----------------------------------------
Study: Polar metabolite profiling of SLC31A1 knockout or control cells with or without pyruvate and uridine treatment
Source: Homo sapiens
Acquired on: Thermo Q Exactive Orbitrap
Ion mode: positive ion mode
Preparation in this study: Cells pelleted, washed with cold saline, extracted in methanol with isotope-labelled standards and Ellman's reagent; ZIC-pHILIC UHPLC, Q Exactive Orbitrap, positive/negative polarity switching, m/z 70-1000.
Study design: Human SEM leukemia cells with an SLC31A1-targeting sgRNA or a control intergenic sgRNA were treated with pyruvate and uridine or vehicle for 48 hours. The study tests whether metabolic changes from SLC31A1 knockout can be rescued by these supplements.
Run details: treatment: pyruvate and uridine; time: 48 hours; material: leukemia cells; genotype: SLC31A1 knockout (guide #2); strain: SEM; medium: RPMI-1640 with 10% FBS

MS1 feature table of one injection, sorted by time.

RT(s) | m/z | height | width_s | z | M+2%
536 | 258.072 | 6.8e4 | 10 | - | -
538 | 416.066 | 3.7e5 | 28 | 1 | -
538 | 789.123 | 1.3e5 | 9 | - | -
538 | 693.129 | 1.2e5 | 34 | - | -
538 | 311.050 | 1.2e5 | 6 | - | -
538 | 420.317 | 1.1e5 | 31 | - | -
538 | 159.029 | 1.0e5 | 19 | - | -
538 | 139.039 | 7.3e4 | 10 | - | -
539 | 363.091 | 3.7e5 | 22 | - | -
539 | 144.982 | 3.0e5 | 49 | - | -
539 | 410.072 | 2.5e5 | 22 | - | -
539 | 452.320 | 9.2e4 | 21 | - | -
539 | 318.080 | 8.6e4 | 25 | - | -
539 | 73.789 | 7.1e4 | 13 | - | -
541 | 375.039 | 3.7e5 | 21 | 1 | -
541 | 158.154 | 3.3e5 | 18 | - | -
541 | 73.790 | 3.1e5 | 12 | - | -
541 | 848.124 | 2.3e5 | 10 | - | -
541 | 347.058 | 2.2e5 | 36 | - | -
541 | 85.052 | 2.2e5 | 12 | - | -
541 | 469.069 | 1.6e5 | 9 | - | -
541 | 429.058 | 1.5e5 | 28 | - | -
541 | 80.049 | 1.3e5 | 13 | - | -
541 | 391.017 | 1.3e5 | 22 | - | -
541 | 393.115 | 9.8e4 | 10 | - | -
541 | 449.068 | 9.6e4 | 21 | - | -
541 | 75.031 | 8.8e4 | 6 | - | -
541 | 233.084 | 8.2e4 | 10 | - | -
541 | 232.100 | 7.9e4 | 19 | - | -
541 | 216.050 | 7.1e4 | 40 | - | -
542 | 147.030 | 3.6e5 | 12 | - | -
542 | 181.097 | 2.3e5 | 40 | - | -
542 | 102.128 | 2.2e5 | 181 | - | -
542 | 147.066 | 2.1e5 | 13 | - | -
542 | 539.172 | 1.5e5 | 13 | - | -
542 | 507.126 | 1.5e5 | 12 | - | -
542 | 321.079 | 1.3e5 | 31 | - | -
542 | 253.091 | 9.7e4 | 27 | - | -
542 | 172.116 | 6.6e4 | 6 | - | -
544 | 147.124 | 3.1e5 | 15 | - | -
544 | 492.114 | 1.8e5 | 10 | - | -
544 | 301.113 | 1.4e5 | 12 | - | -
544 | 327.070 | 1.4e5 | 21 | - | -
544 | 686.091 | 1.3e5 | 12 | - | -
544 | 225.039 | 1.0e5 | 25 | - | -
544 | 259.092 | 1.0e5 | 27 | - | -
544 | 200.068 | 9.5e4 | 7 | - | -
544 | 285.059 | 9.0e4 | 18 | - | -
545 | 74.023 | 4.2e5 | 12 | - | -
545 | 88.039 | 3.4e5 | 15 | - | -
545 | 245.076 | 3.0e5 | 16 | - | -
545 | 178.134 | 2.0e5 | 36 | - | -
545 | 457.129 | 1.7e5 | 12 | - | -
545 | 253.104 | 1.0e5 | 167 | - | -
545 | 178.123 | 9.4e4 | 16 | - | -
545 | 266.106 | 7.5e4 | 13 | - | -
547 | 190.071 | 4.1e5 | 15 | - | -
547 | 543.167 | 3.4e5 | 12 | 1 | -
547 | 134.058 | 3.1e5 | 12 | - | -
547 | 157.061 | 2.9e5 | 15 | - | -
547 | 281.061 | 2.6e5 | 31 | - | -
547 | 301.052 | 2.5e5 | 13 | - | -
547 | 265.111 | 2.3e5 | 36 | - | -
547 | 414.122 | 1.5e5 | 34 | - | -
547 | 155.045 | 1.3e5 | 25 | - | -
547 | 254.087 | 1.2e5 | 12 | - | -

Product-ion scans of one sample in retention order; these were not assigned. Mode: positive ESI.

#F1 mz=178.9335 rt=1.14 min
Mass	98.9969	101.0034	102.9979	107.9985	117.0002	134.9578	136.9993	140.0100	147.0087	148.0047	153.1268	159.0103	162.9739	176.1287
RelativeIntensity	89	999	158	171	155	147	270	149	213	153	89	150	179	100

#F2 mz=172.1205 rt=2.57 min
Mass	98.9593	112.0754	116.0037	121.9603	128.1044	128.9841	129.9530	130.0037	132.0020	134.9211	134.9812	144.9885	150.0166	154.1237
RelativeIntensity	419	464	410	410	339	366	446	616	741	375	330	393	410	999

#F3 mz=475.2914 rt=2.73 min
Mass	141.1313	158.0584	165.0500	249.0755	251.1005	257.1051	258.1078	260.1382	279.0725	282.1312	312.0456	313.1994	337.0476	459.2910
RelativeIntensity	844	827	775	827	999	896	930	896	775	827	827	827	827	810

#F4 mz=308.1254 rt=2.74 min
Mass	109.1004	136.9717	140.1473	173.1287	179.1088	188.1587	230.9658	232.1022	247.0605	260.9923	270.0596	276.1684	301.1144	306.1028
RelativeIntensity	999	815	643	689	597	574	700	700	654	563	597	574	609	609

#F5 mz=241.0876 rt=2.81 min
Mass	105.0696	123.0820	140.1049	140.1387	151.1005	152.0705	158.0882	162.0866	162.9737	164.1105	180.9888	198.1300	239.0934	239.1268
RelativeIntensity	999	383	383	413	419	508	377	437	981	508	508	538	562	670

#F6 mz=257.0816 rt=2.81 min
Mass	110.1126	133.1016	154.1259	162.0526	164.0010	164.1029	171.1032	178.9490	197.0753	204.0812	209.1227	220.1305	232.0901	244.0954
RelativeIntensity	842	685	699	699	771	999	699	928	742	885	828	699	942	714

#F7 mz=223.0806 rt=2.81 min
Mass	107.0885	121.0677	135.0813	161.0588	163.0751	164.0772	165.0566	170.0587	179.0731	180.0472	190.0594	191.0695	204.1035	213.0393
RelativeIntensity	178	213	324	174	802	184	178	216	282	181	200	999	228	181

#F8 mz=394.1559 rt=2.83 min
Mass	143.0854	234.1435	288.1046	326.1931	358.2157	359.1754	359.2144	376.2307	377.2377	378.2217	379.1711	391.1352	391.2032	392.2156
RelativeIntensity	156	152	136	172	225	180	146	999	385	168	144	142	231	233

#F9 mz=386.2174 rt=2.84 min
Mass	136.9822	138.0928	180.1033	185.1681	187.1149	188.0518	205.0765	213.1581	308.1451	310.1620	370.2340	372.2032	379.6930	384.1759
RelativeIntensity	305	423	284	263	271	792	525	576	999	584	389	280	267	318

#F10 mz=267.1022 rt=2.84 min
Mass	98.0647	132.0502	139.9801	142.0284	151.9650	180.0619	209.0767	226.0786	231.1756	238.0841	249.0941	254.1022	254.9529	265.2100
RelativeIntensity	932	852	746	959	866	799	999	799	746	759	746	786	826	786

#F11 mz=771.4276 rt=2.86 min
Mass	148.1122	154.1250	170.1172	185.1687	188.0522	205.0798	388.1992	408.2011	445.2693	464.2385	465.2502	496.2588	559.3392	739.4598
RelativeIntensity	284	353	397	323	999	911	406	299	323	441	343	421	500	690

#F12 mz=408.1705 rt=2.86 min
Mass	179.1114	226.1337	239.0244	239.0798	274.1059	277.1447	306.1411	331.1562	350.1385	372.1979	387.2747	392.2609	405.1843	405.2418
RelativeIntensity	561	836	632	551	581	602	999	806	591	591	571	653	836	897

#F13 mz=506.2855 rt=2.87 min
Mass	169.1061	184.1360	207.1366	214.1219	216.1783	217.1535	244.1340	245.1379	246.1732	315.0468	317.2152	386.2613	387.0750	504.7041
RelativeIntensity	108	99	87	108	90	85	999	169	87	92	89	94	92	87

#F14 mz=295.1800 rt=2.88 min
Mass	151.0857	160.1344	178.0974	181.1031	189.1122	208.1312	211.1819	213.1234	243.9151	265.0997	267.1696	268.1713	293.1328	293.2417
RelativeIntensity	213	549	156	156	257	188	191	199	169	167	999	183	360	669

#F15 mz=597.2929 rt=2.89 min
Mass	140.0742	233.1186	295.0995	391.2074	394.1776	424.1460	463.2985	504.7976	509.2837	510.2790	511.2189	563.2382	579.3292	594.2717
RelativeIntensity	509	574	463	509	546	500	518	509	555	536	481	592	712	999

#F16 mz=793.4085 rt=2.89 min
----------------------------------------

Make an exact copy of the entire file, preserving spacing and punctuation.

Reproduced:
Study: Polar metabolite profiling of SLC31A1 knockout or control cells with or without pyruvate and uridine treatment
Source: Homo sapiens
Acquired on: Thermo Q Exactive Orbitrap
Ion mode: positive ion mode
Preparation in this study: Cells pelleted, washed with cold saline, extracted in methanol with isotope-labelled standards and Ellman's reagent; ZIC-pHILIC UHPLC, Q Exactive Orbitrap, positive/negative polarity switching, m/z 70-1000.
Study design: Human SEM leukemia cells with an SLC31A1-targeting sgRNA or a control intergenic sgRNA were treated with pyruvate and uridine or vehicle for 48 hours. The study tests whether metabolic changes from SLC31A1 knockout can be rescued by these supplements.
Run details: treatment: pyruvate and uridine; time: 48 hours; material: leukemia cells; genotype: SLC31A1 knockout (guide #2); strain: SEM; medium: RPMI-1640 with 10% FBS

MS1 feature table of one injection, sorted by time.

RT(s) | m/z | height | width_s | z | M+2%
536 | 258.072 | 6.8e4 | 10 | - | -
538 | 416.066 | 3.7e5 | 28 | 1 | -
538 | 789.123 | 1.3e5 | 9 | - | -
538 | 693.129 | 1.2e5 | 34 | - | -
538 | 311.050 | 1.2e5 | 6 | - | -
538 | 420.317 | 1.1e5 | 31 | - | -
538 | 159.029 | 1.0e5 | 19 | - | -
538 | 139.039 | 7.3e4 | 10 | - | -
539 | 363.091 | 3.7e5 | 22 | - | -
539 | 144.982 | 3.0e5 | 49 | - | -
539 | 410.072 | 2.5e5 | 22 | - | -
539 | 452.320 | 9.2e4 | 21 | - | -
539 | 318.080 | 8.6e4 | 25 | - | -
539 | 73.789 | 7.1e4 | 13 | - | -
541 | 375.039 | 3.7e5 | 21 | 1 | -
541 | 158.154 | 3.3e5 | 18 | - | -
541 | 73.790 | 3.1e5 | 12 | - | -
541 | 848.124 | 2.3e5 | 10 | - | -
541 | 347.058 | 2.2e5 | 36 | - | -
541 | 85.052 | 2.2e5 | 12 | - | -
541 | 469.069 | 1.6e5 | 9 | - | -
541 | 429.058 | 1.5e5 | 28 | - | -
541 | 80.049 | 1.3e5 | 13 | - | -
541 | 391.017 | 1.3e5 | 22 | - | -
541 | 393.115 | 9.8e4 | 10 | - | -
541 | 449.068 | 9.6e4 | 21 | - | -
541 | 75.031 | 8.8e4 | 6 | - | -
541 | 233.084 | 8.2e4 | 10 | - | -
541 | 232.100 | 7.9e4 | 19 | - | -
541 | 216.050 | 7.1e4 | 40 | - | -
542 | 147.030 | 3.6e5 | 12 | - | -
542 | 181.097 | 2.3e5 | 40 | - | -
542 | 102.128 | 2.2e5 | 181 | - | -
542 | 147.066 | 2.1e5 | 13 | - | -
542 | 539.172 | 1.5e5 | 13 | - | -
542 | 507.126 | 1.5e5 | 12 | - | -
542 | 321.079 | 1.3e5 | 31 | - | -
542 | 253.091 | 9.7e4 | 27 | - | -
542 | 172.116 | 6.6e4 | 6 | - | -
544 | 147.124 | 3.1e5 | 15 | - | -
544 | 492.114 | 1.8e5 | 10 | - | -
544 | 301.113 | 1.4e5 | 12 | - | -
544 | 327.070 | 1.4e5 | 21 | - | -
544 | 686.091 | 1.3e5 | 12 | - | -
544 | 225.039 | 1.0e5 | 25 | - | -
544 | 259.092 | 1.0e5 | 27 | - | -
544 | 200.068 | 9.5e4 | 7 | - | -
544 | 285.059 | 9.0e4 | 18 | - | -
545 | 74.023 | 4.2e5 | 12 | - | -
545 | 88.039 | 3.4e5 | 15 | - | -
545 | 245.076 | 3.0e5 | 16 | - | -
545 | 178.134 | 2.0e5 | 36 | - | -
545 | 457.129 | 1.7e5 | 12 | - | -
545 | 253.104 | 1.0e5 | 167 | - | -
545 | 178.123 | 9.4e4 | 16 | - | -
545 | 266.106 | 7.5e4 | 13 | - | -
547 | 190.071 | 4.1e5 | 15 | - | -
547 | 543.167 | 3.4e5 | 12 | 1 | -
547 | 134.058 | 3.1e5 | 12 | - | -
547 | 157.061 | 2.9e5 | 15 | - | -
547 | 281.061 | 2.6e5 | 31 | - | -
547 | 301.052 | 2.5e5 | 13 | - | -
547 | 265.111 | 2.3e5 | 36 | - | -
547 | 414.122 | 1.5e5 | 34 | - | -
547 | 155.045 | 1.3e5 | 25 | - | -
547 | 254.087 | 1.2e5 | 12 | - | -

Product-ion scans of one sample in retention order; these were not assigned. Mode: positive ESI.

#F1 mz=178.9335 rt=1.14 min
Mass	98.9969	101.0034	102.9979	107.9985	117.0002	134.9578	136.9993	140.0100	147.0087	148.0047	153.1268	159.0103	162.9739	176.1287
RelativeIntensity	89	999	158	171	155	147	270	149	213	153	89	150	179	100

#F2 mz=172.1205 rt=2.57 min
Mass	98.9593	112.0754	116.0037	121.9603	128.1044	128.9841	129.9530	130.0037	132.0020	134.9211	134.9812	144.9885	150.0166	154.1237
RelativeIntensity	419	464	410	410	339	366	446	616	741	375	330	393	410	999

#F3 mz=475.2914 rt=2.73 min
Mass	141.1313	158.0584	165.0500	249.0755	251.1005	257.1051	258.1078	260.1382	279.0725	282.1312	312.0456	313.1994	337.0476	459.2910
RelativeIntensity	844	827	775	827	999	896	930	896	775	827	827	827	827	810

#F4 mz=308.1254 rt=2.74 min
Mass	109.1004	136.9717	140.1473	173.1287	179.1088	188.1587	230.9658	232.1022	247.0605	260.9923	270.0596	276.1684	301.1144	306.1028
RelativeIntensity	999	815	643	689	597	574	700	700	654	563	597	574	609	609

#F5 mz=241.0876 rt=2.81 min
Mass	105.0696	123.0820	140.1049	140.1387	151.1005	152.0705	158.0882	162.0866	162.9737	164.1105	180.9888	198.1300	239.0934	239.1268
RelativeIntensity	999	383	383	413	419	508	377	437	981	508	508	538	562	670

#F6 mz=257.0816 rt=2.81 min
Mass	110.1126	133.1016	154.1259	162.0526	164.0010	164.1029	171.1032	178.9490	197.0753	204.0812	209.1227	220.1305	232.0901	244.0954
RelativeIntensity	842	685	699	699	771	999	699	928	742	885	828	699	942	714

#F7 mz=223.0806 rt=2.81 min
Mass	107.0885	121.0677	135.0813	161.0588	163.0751	164.0772	165.0566	170.0587	179.0731	180.0472	190.0594	191.0695	204.1035	213.0393
RelativeIntensity	178	213	324	174	802	184	178	216	282	181	200	999	228	181

#F8 mz=394.1559 rt=2.83 min
Mass	143.0854	234.1435	288.1046	326.1931	358.2157	359.1754	359.2144	376.2307	377.2377	378.2217	379.1711	391.1352	391.2032	392.2156
RelativeIntensity	156	152	136	172	225	180	146	999	385	168	144	142	231	233

#F9 mz=386.2174 rt=2.84 min
Mass	136.9822	138.0928	180.1033	185.1681	187.1149	188.0518	205.0765	213.1581	308.1451	310.1620	370.2340	372.2032	379.6930	384.1759
RelativeIntensity	305	423	284	263	271	792	525	576	999	584	389	280	267	318

#F10 mz=267.1022 rt=2.84 min
Mass	98.0647	132.0502	139.9801	142.0284	151.9650	180.0619	209.0767	226.0786	231.1756	238.0841	249.0941	254.1022	254.9529	265.2100
RelativeIntensity	932	852	746	959	866	799	999	799	746	759	746	786	826	786

#F11 mz=771.4276 rt=2.86 min
Mass	148.1122	154.1250	170.1172	185.1687	188.0522	205.0798	388.1992	408.2011	445.2693	464.2385	465.2502	496.2588	559.3392	739.4598
RelativeIntensity	284	353	397	323	999	911	406	299	323	441	343	421	500	690

#F12 mz=408.1705 rt=2.86 min
Mass	179.1114	226.1337	239.0244	239.0798	274.1059	277.1447	306.1411	331.1562	350.1385	372.1979	387.2747	392.2609	405.1843	405.2418
RelativeIntensity	561	836	632	551	581	602	999	806	591	591	571	653	836	897

#F13 mz=506.2855 rt=2.87 min
Mass	169.1061	184.1360	207.1366	214.1219	216.1783	217.1535	244.1340	245.1379	246.1732	315.0468	317.2152	386.2613	387.0750	504.7041
RelativeIntensity	108	99	87	108	90	85	999	169	87	92	89	94	92	87

#F14 mz=295.1800 rt=2.88 min
Mass	151.0857	160.1344	178.0974	181.1031	189.1122	208.1312	211.1819	213.1234	243.9151	265.0997	267.1696	268.1713	293.1328	293.2417
RelativeIntensity	213	549	156	156	257	188	191	199	169	167	999	183	360	669

#F15 mz=597.2929 rt=2.89 min
Mass	140.0742	233.1186	295.0995	391.2074	394.1776	424.1460	463.2985	504.7976	509.2837	510.2790	511.2189	563.2382	579.3292	594.2717
RelativeIntensity	509	574	463	509	546	500	518	509	555	536	481	592	712	999

#F16 mz=793.4085 rt=2.89 min